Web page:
Even though Cavalliere Park is the closest to us I didn’t initially think I would visit as my favorite trailhead lies further up the street with a diversity of trails beckoning. But my mind changed when I discovered the small multi-use park has an advantage the other local parks don’t have: you can stay through sunset (and even later). Probably not something I’ll take advantage of during the high heat of summer but on this winter evening it let me photograph some birds in the last light of the day. I took this quick picture of the car as the light was rapidly fading, I was always happy to see my Subaru after a long day at work or a tiring trek on the trails and thankfully I quickly came to feel the same way about the Lexus.
Ellie watches the last rays of the setting sun from a snow-covered hill in Irving Park. I thought this Sunday afternoon walk was going to be our last walk together in the snow after a week of walking in the white as I was back at work on Monday, but I stayed home on Tuesday when temperatures didn’t warm as quickly as predicted and a possible ice storm was approaching. Thankfully the ice just missed us but Ellie and I had one more long walk in the snow that morning before the great thaw started in the evening.
I treasure every moment with this sweet pup.
I spent the second-to-last day of my Christmas break at Ridgefield, arriving before sunrise and leaving after sunset. The bald eagles had been pretty active and the sunny day brought out many visitors to admire them, so late in the afternoon I parked a ways away so I could watch the day end in a more peaceful and relaxed state. When I saw the setting sun cast a shadow of my little Subaru on a frozen Rest Lake, I couldn’t resist a self-portrait as an homage to a picture I had taken almost exactly a year earlier (but around the bend and at sunrise instead of sunset).
But it was even more of a nod to the recurring nightmare I used to have, of me visiting Ridgefield and driving my car into the lake, as the angle of the sun made the the car look like it was submerged. Thankfully I haven’t had the dream in a while so I was in a rather whimsical mood when I took the picture.
The white birds on the distant part of the lake are tundra swans, most are sitting on the ice, but there was a small section of open water where a large number of ducks and geese had concentrated. This is also one of the last places I photographed coyotes (these pictures from January 2012 were taken near this spot).
Submerged also describes how I’ve felt most of the past couple of months, as a hectic work schedule had me working many nights and weekends. Thankfully things are returning to normal as the stress had worn me down, but I was able to not work for our three day holiday weekend and spent the days drifting in and out of sleep as my body and mind began to recover.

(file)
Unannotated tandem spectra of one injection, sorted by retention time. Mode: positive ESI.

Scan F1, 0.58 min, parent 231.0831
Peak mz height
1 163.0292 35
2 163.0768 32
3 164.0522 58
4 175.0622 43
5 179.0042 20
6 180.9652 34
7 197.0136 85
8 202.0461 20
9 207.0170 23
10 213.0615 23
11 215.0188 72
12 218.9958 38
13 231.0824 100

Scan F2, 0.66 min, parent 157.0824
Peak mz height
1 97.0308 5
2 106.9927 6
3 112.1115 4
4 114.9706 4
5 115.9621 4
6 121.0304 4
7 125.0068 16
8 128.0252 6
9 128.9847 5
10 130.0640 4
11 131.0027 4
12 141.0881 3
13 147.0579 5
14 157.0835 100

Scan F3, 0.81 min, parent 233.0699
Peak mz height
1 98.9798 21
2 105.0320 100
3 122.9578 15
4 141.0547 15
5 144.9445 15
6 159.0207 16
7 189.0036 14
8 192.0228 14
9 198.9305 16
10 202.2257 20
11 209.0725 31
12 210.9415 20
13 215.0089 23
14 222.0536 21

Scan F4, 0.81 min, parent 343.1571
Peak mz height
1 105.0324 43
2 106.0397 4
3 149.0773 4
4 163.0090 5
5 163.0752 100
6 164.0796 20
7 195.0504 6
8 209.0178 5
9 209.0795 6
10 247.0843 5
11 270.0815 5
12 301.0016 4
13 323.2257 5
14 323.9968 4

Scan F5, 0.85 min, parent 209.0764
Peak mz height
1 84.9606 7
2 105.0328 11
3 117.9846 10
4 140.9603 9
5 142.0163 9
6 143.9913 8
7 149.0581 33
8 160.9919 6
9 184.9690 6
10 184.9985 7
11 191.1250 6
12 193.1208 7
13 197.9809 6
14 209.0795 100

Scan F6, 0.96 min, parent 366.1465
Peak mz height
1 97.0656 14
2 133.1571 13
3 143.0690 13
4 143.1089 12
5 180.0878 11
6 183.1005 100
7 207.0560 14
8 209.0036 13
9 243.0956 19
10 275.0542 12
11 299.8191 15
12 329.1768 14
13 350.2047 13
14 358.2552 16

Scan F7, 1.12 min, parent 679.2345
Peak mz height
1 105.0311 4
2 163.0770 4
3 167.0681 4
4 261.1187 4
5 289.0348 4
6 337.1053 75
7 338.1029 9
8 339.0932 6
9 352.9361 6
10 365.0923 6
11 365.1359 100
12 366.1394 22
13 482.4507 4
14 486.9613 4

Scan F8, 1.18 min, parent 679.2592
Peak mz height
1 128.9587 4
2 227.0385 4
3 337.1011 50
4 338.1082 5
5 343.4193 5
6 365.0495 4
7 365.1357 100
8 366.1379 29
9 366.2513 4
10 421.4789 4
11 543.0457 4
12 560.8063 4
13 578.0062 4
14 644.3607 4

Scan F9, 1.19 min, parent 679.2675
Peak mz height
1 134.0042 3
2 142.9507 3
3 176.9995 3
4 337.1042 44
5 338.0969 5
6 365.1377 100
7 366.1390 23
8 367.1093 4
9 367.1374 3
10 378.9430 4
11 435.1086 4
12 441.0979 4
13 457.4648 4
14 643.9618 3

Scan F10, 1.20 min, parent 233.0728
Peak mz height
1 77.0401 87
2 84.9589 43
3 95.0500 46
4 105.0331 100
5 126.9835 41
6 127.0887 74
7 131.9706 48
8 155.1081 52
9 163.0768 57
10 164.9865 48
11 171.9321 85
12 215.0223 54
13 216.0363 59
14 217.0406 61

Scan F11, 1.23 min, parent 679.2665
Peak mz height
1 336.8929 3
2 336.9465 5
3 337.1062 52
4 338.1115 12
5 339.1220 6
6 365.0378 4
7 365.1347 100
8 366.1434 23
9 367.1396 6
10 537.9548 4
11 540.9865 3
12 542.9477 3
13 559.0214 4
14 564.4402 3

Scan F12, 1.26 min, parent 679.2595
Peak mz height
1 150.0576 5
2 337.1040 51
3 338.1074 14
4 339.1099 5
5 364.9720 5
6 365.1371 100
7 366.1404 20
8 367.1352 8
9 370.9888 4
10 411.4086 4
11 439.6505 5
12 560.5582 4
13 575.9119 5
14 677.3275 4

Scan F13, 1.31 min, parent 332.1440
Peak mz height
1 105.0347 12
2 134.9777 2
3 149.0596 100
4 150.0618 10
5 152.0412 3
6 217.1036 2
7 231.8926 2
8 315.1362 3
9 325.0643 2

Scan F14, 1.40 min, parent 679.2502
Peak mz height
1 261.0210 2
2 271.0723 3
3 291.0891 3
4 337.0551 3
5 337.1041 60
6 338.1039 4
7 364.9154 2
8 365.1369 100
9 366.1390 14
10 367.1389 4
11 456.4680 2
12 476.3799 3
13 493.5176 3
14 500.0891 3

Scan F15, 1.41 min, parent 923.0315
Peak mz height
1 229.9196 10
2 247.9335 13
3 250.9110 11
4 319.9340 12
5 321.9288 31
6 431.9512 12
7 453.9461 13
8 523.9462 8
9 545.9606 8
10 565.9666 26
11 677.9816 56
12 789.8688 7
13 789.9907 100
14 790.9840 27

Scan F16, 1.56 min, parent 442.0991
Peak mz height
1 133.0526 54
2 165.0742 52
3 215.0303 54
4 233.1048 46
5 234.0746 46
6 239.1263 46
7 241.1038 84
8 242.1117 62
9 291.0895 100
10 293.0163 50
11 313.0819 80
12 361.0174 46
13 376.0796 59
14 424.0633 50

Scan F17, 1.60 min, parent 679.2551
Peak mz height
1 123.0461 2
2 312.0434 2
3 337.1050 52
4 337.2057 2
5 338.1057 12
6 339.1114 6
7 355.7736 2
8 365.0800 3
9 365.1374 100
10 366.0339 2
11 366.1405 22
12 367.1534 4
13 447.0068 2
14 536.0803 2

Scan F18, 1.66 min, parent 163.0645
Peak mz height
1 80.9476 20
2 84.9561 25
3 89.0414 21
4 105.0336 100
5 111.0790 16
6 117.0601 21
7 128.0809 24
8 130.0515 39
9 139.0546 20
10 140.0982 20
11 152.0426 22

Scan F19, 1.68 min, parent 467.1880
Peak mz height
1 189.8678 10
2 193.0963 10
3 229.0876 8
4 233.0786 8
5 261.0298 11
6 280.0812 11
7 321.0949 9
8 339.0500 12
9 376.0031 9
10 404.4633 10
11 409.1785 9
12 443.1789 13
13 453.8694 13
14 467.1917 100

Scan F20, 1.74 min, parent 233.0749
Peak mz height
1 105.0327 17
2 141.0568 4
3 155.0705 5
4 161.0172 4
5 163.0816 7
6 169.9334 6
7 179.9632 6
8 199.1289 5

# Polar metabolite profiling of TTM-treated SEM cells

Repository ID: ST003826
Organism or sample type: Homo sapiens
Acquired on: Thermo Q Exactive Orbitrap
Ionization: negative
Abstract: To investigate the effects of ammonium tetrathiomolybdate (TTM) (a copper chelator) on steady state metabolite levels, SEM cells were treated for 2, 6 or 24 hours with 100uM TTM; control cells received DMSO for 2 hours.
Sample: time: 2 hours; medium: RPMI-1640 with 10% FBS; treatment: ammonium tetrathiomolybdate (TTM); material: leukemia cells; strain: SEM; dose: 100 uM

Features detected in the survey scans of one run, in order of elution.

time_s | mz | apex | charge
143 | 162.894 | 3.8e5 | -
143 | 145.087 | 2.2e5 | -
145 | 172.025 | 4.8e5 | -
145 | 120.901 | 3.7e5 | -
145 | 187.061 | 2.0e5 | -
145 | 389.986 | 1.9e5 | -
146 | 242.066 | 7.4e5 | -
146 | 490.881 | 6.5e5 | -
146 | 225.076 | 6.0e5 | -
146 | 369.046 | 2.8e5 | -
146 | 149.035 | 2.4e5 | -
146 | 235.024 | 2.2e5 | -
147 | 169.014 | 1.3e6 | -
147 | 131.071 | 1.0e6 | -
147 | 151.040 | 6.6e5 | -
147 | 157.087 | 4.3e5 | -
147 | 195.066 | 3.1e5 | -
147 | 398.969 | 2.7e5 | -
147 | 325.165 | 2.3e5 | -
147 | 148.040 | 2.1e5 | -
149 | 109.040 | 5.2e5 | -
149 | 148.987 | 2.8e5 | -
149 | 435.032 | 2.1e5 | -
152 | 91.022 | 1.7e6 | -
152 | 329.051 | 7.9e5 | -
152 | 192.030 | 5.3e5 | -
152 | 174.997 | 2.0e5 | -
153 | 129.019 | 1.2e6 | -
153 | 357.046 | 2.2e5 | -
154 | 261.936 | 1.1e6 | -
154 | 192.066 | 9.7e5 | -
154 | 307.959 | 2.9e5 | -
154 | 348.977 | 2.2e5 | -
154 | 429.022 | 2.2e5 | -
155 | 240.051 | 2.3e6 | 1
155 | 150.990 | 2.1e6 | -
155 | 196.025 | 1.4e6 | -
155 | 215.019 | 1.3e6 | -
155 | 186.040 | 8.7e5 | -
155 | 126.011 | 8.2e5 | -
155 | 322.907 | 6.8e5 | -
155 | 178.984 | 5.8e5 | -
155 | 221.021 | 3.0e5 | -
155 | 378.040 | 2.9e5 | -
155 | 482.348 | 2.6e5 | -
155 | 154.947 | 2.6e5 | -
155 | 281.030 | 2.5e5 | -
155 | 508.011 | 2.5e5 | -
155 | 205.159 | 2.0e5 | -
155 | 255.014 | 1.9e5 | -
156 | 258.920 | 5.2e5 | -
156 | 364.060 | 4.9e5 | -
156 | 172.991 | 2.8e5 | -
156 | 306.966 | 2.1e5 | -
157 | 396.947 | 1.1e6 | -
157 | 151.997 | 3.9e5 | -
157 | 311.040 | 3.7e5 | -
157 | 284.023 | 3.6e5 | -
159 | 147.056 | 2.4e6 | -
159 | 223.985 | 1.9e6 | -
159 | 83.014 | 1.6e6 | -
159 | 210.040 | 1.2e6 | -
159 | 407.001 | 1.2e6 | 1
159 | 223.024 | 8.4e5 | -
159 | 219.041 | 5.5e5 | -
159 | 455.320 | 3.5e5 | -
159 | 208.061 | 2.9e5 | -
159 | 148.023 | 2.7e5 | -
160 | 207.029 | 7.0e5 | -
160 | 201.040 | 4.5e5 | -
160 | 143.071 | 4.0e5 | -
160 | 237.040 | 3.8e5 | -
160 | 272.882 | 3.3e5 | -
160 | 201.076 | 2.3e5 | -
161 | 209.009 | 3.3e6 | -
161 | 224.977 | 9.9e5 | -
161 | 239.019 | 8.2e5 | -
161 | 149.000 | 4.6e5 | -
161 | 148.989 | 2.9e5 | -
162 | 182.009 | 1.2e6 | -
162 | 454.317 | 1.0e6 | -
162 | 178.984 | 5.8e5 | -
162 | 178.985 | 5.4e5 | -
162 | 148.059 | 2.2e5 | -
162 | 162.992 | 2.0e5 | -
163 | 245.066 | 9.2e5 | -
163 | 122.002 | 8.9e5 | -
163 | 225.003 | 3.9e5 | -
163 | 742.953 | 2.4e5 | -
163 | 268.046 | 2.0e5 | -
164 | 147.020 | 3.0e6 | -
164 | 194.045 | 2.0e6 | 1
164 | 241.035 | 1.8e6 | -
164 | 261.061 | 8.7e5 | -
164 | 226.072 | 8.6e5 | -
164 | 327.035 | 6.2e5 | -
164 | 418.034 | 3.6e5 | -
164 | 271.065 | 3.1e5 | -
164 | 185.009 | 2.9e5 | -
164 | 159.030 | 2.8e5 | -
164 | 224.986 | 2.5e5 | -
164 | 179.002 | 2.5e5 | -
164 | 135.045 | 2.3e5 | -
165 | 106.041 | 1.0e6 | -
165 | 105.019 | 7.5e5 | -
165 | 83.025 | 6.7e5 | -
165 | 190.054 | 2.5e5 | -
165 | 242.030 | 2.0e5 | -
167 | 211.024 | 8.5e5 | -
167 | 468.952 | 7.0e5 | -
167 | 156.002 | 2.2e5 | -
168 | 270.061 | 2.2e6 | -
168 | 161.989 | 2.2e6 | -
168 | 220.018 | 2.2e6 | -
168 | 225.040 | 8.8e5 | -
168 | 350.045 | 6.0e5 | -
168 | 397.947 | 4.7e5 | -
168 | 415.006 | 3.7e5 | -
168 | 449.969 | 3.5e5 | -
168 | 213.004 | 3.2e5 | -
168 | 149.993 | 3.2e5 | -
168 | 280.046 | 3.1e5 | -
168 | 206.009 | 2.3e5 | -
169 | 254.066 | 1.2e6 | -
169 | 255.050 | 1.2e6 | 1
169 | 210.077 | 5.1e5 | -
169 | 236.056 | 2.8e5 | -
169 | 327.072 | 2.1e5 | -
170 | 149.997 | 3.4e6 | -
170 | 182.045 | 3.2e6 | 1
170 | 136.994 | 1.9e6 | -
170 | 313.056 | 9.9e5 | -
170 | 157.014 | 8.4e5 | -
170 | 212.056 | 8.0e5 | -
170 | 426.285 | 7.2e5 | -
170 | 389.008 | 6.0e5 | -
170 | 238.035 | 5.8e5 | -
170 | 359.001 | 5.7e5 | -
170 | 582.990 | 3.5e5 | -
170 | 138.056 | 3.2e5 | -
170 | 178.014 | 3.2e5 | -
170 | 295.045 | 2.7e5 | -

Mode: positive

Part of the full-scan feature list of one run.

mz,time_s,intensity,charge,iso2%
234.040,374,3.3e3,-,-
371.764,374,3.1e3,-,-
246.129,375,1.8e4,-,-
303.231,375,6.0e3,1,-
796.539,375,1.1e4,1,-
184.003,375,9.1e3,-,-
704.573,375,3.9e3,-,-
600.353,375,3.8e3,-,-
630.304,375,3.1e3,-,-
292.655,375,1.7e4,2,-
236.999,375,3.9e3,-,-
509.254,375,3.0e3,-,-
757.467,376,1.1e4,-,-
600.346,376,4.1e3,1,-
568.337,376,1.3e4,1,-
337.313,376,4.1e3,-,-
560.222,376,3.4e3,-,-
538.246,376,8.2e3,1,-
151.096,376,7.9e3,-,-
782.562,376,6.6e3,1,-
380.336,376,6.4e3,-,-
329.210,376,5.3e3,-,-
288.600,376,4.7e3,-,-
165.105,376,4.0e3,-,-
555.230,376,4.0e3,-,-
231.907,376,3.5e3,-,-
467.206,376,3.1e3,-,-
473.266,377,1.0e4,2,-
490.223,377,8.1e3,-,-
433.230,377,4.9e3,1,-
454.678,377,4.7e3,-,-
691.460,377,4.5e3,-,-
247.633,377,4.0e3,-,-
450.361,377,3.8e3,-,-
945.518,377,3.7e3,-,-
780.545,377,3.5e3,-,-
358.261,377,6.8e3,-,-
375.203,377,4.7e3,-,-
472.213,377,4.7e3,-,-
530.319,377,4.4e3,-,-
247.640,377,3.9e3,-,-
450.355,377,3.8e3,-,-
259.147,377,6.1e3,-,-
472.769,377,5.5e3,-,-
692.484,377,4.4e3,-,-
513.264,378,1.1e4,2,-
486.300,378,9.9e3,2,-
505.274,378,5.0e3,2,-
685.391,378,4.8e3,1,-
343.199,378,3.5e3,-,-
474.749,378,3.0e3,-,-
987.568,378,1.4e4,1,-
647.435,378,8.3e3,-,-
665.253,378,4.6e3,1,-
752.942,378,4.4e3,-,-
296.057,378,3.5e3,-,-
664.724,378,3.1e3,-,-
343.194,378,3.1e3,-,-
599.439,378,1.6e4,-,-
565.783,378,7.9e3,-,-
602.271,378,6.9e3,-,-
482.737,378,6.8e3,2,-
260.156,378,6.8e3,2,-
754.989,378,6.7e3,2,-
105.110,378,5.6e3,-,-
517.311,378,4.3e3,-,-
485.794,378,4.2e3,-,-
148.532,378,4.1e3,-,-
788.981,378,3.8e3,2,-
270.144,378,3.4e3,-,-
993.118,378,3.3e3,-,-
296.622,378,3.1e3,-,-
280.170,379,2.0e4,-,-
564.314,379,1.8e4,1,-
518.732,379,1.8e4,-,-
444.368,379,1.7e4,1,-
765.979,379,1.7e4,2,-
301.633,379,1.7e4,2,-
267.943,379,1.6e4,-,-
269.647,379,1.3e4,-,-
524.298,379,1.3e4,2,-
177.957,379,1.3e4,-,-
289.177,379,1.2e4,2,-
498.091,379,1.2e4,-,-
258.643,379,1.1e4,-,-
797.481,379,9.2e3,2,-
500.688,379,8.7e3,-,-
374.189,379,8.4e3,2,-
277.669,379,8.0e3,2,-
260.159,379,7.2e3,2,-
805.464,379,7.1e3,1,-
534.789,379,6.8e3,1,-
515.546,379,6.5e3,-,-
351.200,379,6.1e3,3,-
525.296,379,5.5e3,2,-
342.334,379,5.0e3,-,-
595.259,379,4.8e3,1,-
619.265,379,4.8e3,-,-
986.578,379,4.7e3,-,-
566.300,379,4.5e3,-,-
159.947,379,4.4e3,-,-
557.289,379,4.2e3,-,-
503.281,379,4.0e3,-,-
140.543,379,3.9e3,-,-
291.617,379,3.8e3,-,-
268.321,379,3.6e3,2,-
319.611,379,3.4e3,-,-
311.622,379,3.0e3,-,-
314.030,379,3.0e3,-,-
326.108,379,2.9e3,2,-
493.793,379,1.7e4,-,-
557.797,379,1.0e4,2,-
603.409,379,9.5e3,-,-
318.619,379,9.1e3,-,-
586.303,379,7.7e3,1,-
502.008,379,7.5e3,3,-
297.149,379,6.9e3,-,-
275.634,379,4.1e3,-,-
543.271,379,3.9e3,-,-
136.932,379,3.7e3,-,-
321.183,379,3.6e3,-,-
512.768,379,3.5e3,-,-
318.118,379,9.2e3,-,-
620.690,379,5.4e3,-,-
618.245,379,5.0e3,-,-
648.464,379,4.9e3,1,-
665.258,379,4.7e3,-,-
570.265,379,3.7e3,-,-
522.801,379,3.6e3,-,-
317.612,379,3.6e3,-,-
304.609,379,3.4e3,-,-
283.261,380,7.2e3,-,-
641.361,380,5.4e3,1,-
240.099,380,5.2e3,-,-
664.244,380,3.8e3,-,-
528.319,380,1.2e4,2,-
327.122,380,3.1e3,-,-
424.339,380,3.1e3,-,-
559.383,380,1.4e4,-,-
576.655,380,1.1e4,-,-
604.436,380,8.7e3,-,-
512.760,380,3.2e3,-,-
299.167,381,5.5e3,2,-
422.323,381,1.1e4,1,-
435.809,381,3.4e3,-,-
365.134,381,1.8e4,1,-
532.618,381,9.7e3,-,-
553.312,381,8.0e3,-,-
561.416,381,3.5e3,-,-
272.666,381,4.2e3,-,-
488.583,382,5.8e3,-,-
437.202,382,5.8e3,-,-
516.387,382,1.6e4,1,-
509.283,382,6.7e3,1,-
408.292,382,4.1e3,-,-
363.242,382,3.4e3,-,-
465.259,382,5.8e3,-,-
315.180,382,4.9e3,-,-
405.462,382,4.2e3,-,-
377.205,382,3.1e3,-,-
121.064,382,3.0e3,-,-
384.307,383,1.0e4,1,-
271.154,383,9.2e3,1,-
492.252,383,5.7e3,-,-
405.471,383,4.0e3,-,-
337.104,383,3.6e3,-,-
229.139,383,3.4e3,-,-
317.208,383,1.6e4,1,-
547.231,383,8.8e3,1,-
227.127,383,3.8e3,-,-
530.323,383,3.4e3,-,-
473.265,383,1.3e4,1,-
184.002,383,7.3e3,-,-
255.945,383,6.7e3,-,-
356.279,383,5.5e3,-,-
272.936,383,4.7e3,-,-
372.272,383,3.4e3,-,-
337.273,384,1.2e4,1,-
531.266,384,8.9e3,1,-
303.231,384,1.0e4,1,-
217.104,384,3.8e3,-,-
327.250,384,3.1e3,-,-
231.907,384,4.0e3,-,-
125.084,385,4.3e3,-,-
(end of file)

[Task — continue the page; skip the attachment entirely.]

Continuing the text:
On December 30th I was at Ridgefield photographing a heron and egret as the sun began to set. They were both down in a channel slightly below the road so they fell into shadow before the surrounding area. I drove to the start of Bull Lake and watched a bufflehead diving for food until he too was no longer lit by the setting sun. I was about to call it a day when I noticed one section of the lake was a brilliant orange, a reflection from a house high on the hill above the refuge that was still lit by the rays of the sun.
I decided to use the reflections to play around with some abstracts, starting with a completely de-focused image, but got no further as when I went to adjust the focus the colors faded. When I looked up I saw that even the hills were no longer lit so I drove the short distance to the parking lot and packed up my gear and headed home. I was sick on New Year’s Eve and didn’t head out, so this inadvertently ended up being my last picture of 2015.
It used to be when I left the River S Unit at Ridgefield National Wildlife Refuge and started my trek home, I’d round the bend and get this lovely view of Mount St. Helens. Early in 2004 I stopped to take a picture of the volcano with the foothills coated in snow, as they were just starting to convert a meadow into a subdivision and I knew the view wouldn’t last.
A large number of new subdivisions have gone in since as the sleepy little town transforms into a bedroom community for Vancouver and Portland. I’ve often thought about how wonderful it would be to live in one of those houses, to be able to roll out of bed near sunrise and be right at the refuge, but I wouldn’t seriously consider moving there — the refuge is on the other side of the Columbia from where I work and the commute would be soul-crushing.